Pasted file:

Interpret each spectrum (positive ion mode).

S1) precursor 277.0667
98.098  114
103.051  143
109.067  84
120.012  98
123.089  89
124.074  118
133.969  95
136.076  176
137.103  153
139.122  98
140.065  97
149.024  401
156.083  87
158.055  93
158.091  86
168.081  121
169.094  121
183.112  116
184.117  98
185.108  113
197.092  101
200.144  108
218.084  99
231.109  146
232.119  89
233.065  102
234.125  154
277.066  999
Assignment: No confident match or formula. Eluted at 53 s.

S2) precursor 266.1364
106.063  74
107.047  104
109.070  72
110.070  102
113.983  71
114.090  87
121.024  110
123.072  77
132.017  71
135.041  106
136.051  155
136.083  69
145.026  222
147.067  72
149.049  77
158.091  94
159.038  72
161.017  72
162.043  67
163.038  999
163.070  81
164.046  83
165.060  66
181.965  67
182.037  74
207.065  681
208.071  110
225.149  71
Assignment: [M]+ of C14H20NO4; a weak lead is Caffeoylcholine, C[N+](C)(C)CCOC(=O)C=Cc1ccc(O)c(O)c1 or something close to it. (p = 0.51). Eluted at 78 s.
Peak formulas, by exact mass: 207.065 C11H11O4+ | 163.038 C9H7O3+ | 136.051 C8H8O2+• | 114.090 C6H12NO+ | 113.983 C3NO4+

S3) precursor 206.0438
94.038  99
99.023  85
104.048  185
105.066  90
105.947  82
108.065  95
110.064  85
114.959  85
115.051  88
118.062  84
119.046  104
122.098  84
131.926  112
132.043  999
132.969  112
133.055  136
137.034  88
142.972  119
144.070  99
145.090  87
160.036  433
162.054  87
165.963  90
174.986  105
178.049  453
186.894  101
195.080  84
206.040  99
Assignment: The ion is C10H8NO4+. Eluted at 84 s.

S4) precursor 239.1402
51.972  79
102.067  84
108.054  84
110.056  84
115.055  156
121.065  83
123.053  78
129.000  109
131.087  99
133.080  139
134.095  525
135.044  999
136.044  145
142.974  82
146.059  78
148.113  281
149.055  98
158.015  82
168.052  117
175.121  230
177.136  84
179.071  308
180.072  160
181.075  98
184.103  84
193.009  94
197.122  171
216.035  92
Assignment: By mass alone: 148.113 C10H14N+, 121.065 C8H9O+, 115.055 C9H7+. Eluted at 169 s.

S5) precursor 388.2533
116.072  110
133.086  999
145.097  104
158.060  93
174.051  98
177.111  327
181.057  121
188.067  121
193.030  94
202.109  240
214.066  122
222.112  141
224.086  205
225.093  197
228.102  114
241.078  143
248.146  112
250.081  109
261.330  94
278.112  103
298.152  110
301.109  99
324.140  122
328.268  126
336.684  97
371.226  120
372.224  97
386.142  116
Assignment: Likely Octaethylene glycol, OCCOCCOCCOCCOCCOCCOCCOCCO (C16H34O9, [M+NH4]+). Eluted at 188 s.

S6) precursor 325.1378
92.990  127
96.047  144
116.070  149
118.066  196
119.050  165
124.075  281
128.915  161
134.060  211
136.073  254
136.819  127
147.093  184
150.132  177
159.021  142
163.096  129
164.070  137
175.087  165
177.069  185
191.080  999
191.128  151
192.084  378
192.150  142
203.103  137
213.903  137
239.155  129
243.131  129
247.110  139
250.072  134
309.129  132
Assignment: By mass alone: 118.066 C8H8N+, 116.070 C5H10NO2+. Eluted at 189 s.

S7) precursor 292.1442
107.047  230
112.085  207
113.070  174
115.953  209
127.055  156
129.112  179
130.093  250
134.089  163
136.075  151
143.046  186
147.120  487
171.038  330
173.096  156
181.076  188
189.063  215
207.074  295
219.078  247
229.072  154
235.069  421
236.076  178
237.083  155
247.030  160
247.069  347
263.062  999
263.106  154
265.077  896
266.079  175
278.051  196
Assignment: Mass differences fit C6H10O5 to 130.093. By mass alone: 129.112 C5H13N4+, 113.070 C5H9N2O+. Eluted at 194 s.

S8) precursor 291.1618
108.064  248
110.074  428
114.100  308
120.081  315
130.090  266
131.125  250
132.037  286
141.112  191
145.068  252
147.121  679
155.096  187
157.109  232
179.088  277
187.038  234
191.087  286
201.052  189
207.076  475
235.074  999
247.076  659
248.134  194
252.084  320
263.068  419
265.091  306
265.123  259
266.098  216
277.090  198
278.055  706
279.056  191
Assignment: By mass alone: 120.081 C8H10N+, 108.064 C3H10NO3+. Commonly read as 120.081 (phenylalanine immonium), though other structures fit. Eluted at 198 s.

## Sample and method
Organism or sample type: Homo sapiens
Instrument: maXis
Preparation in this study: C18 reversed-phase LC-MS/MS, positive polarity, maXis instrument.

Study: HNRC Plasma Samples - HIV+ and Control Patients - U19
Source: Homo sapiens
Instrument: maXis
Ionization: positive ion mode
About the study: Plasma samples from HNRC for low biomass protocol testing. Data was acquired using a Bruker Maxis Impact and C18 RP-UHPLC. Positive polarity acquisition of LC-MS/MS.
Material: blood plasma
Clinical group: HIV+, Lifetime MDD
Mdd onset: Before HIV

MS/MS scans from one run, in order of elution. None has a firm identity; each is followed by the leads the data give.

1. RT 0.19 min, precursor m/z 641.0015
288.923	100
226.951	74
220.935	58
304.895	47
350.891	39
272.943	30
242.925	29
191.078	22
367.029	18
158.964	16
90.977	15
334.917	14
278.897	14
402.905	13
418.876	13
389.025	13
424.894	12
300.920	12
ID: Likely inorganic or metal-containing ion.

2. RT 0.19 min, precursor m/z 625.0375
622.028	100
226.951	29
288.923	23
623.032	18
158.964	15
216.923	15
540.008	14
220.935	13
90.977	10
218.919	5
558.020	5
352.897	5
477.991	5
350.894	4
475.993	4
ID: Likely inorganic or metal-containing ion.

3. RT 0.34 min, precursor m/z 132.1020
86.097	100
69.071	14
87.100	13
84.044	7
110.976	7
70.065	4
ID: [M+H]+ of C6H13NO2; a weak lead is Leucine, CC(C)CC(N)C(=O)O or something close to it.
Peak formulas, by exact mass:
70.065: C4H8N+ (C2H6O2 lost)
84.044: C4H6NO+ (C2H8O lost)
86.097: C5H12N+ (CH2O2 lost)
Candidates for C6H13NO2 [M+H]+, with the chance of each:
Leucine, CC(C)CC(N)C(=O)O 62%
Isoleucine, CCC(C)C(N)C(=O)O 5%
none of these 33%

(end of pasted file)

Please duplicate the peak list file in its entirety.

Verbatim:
Interpret each spectrum (positive ion mode).

S1) precursor 277.0667
98.098  114
103.051  143
109.067  84
120.012  98
123.089  89
124.074  118
133.969  95
136.076  176
137.103  153
139.122  98
140.065  97
149.024  401
156.083  87
158.055  93
158.091  86
168.081  121
169.094  121
183.112  116
184.117  98
185.108  113
197.092  101
200.144  108
218.084  99
231.109  146
232.119  89
233.065  102
234.125  154
277.066  999
Assignment: No confident match or formula. Eluted at 53 s.

S2) precursor 266.1364
106.063  74
107.047  104
109.070  72
110.070  102
113.983  71
114.090  87
121.024  110
123.072  77
132.017  71
135.041  106
136.051  155
136.083  69
145.026  222
147.067  72
149.049  77
158.091  94
159.038  72
161.017  72
162.043  67
163.038  999
163.070  81
164.046  83
165.060  66
181.965  67
182.037  74
207.065  681
208.071  110
225.149  71
Assignment: [M]+ of C14H20NO4; a weak lead is Caffeoylcholine, C[N+](C)(C)CCOC(=O)C=Cc1ccc(O)c(O)c1 or something close to it. (p = 0.51). Eluted at 78 s.
Peak formulas, by exact mass: 207.065 C11H11O4+ | 163.038 C9H7O3+ | 136.051 C8H8O2+• | 114.090 C6H12NO+ | 113.983 C3NO4+

S3) precursor 206.0438
94.038  99
99.023  85
104.048  185
105.066  90
105.947  82
108.065  95
110.064  85
114.959  85
115.051  88
118.062  84
119.046  104
122.098  84
131.926  112
132.043  999
132.969  112
133.055  136
137.034  88
142.972  119
144.070  99
145.090  87
160.036  433
162.054  87
165.963  90
174.986  105
178.049  453
186.894  101
195.080  84
206.040  99
Assignment: The ion is C10H8NO4+. Eluted at 84 s.

S4) precursor 239.1402
51.972  79
102.067  84
108.054  84
110.056  84
115.055  156
121.065  83
123.053  78
129.000  109
131.087  99
133.080  139
134.095  525
135.044  999
136.044  145
142.974  82
146.059  78
148.113  281
149.055  98
158.015  82
168.052  117
175.121  230
177.136  84
179.071  308
180.072  160
181.075  98
184.103  84
193.009  94
197.122  171
216.035  92
Assignment: By mass alone: 148.113 C10H14N+, 121.065 C8H9O+, 115.055 C9H7+. Eluted at 169 s.

S5) precursor 388.2533
116.072  110
133.086  999
145.097  104
158.060  93
174.051  98
177.111  327
181.057  121
188.067  121
193.030  94
202.109  240
214.066  122
222.112  141
224.086  205
225.093  197
228.102  114
241.078  143
248.146  112
250.081  109
261.330  94
278.112  103
298.152  110
301.109  99
324.140  122
328.268  126
336.684  97
371.226  120
372.224  97
386.142  116
Assignment: Likely Octaethylene glycol, OCCOCCOCCOCCOCCOCCOCCOCCO (C16H34O9, [M+NH4]+). Eluted at 188 s.

S6) precursor 325.1378
92.990  127
96.047  144
116.070  149
118.066  196
119.050  165
124.075  281
128.915  161
134.060  211
136.073  254
136.819  127
147.093  184
150.132  177
159.021  142
163.096  129
164.070  137
175.087  165
177.069  185
191.080  999
191.128  151
192.084  378
192.150  142
203.103  137
213.903  137
239.155  129
243.131  129
247.110  139
250.072  134
309.129  132
Assignment: By mass alone: 118.066 C8H8N+, 116.070 C5H10NO2+. Eluted at 189 s.

S7) precursor 292.1442
107.047  230
112.085  207
113.070  174
115.953  209
127.055  156
129.112  179
130.093  250
134.089  163
136.075  151
143.046  186
147.120  487
171.038  330
173.096  156
181.076  188
189.063  215
207.074  295
219.078  247
229.072  154
235.069  421
236.076  178
237.083  155
247.030  160
247.069  347
263.062  999
263.106  154
265.077  896
266.079  175
278.051  196
Assignment: Mass differences fit C6H10O5 to 130.093. By mass alone: 129.112 C5H13N4+, 113.070 C5H9N2O+. Eluted at 194 s.

S8) precursor 291.1618
108.064  248
110.074  428
114.100  308
120.081  315
130.090  266
131.125  250
132.037  286
141.112  191
145.068  252
147.121  679
155.096  187
157.109  232
179.088  277
187.038  234
191.087  286
201.052  189
207.076  475
235.074  999
247.076  659
248.134  194
252.084  320
263.068  419
265.091  306
265.123  259
266.098  216
277.090  198
278.055  706
279.056  191
Assignment: By mass alone: 120.081 C8H10N+, 108.064 C3H10NO3+. Commonly read as 120.081 (phenylalanine immonium), though other structures fit. Eluted at 198 s.

## Sample and method
Organism or sample type: Homo sapiens
Instrument: maXis
Preparation in this study: C18 reversed-phase LC-MS/MS, positive polarity, maXis instrument.

Study: HNRC Plasma Samples - HIV+ and Control Patients - U19
Source: Homo sapiens
Instrument: maXis
Ionization: positive ion mode
About the study: Plasma samples from HNRC for low biomass protocol testing. Data was acquired using a Bruker Maxis Impact and C18 RP-UHPLC. Positive polarity acquisition of LC-MS/MS.
Material: blood plasma
Clinical group: HIV+, Lifetime MDD
Mdd onset: Before HIV

MS/MS scans from one run, in order of elution. None has a firm identity; each is followed by the leads the data give.

1. RT 0.19 min, precursor m/z 641.0015
288.923	100
226.951	74
220.935	58
304.895	47
350.891	39
272.943	30
242.925	29
191.078	22
367.029	18
158.964	16
90.977	15
334.917	14
278.897	14
402.905	13
418.876	13
389.025	13
424.894	12
300.920	12
ID: Likely inorganic or metal-containing ion.

2. RT 0.19 min, precursor m/z 625.0375
622.028	100
226.951	29
288.923	23
623.032	18
158.964	15
216.923	15
540.008	14
220.935	13
90.977	10
218.919	5
558.020	5
352.897	5
477.991	5
350.894	4
475.993	4
ID: Likely inorganic or metal-containing ion.

3. RT 0.34 min, precursor m/z 132.1020
86.097	100
69.071	14
87.100	13
84.044	7
110.976	7
70.065	4
ID: [M+H]+ of C6H13NO2; a weak lead is Leucine, CC(C)CC(N)C(=O)O or something close to it.
Peak formulas, by exact mass:
70.065: C4H8N+ (C2H6O2 lost)
84.044: C4H6NO+ (C2H8O lost)
86.097: C5H12N+ (CH2O2 lost)
Candidates for C6H13NO2 [M+H]+, with the chance of each:
Leucine, CC(C)CC(N)C(=O)O 62%
Isoleucine, CCC(C)C(N)C(=O)O 5%
none of these 33%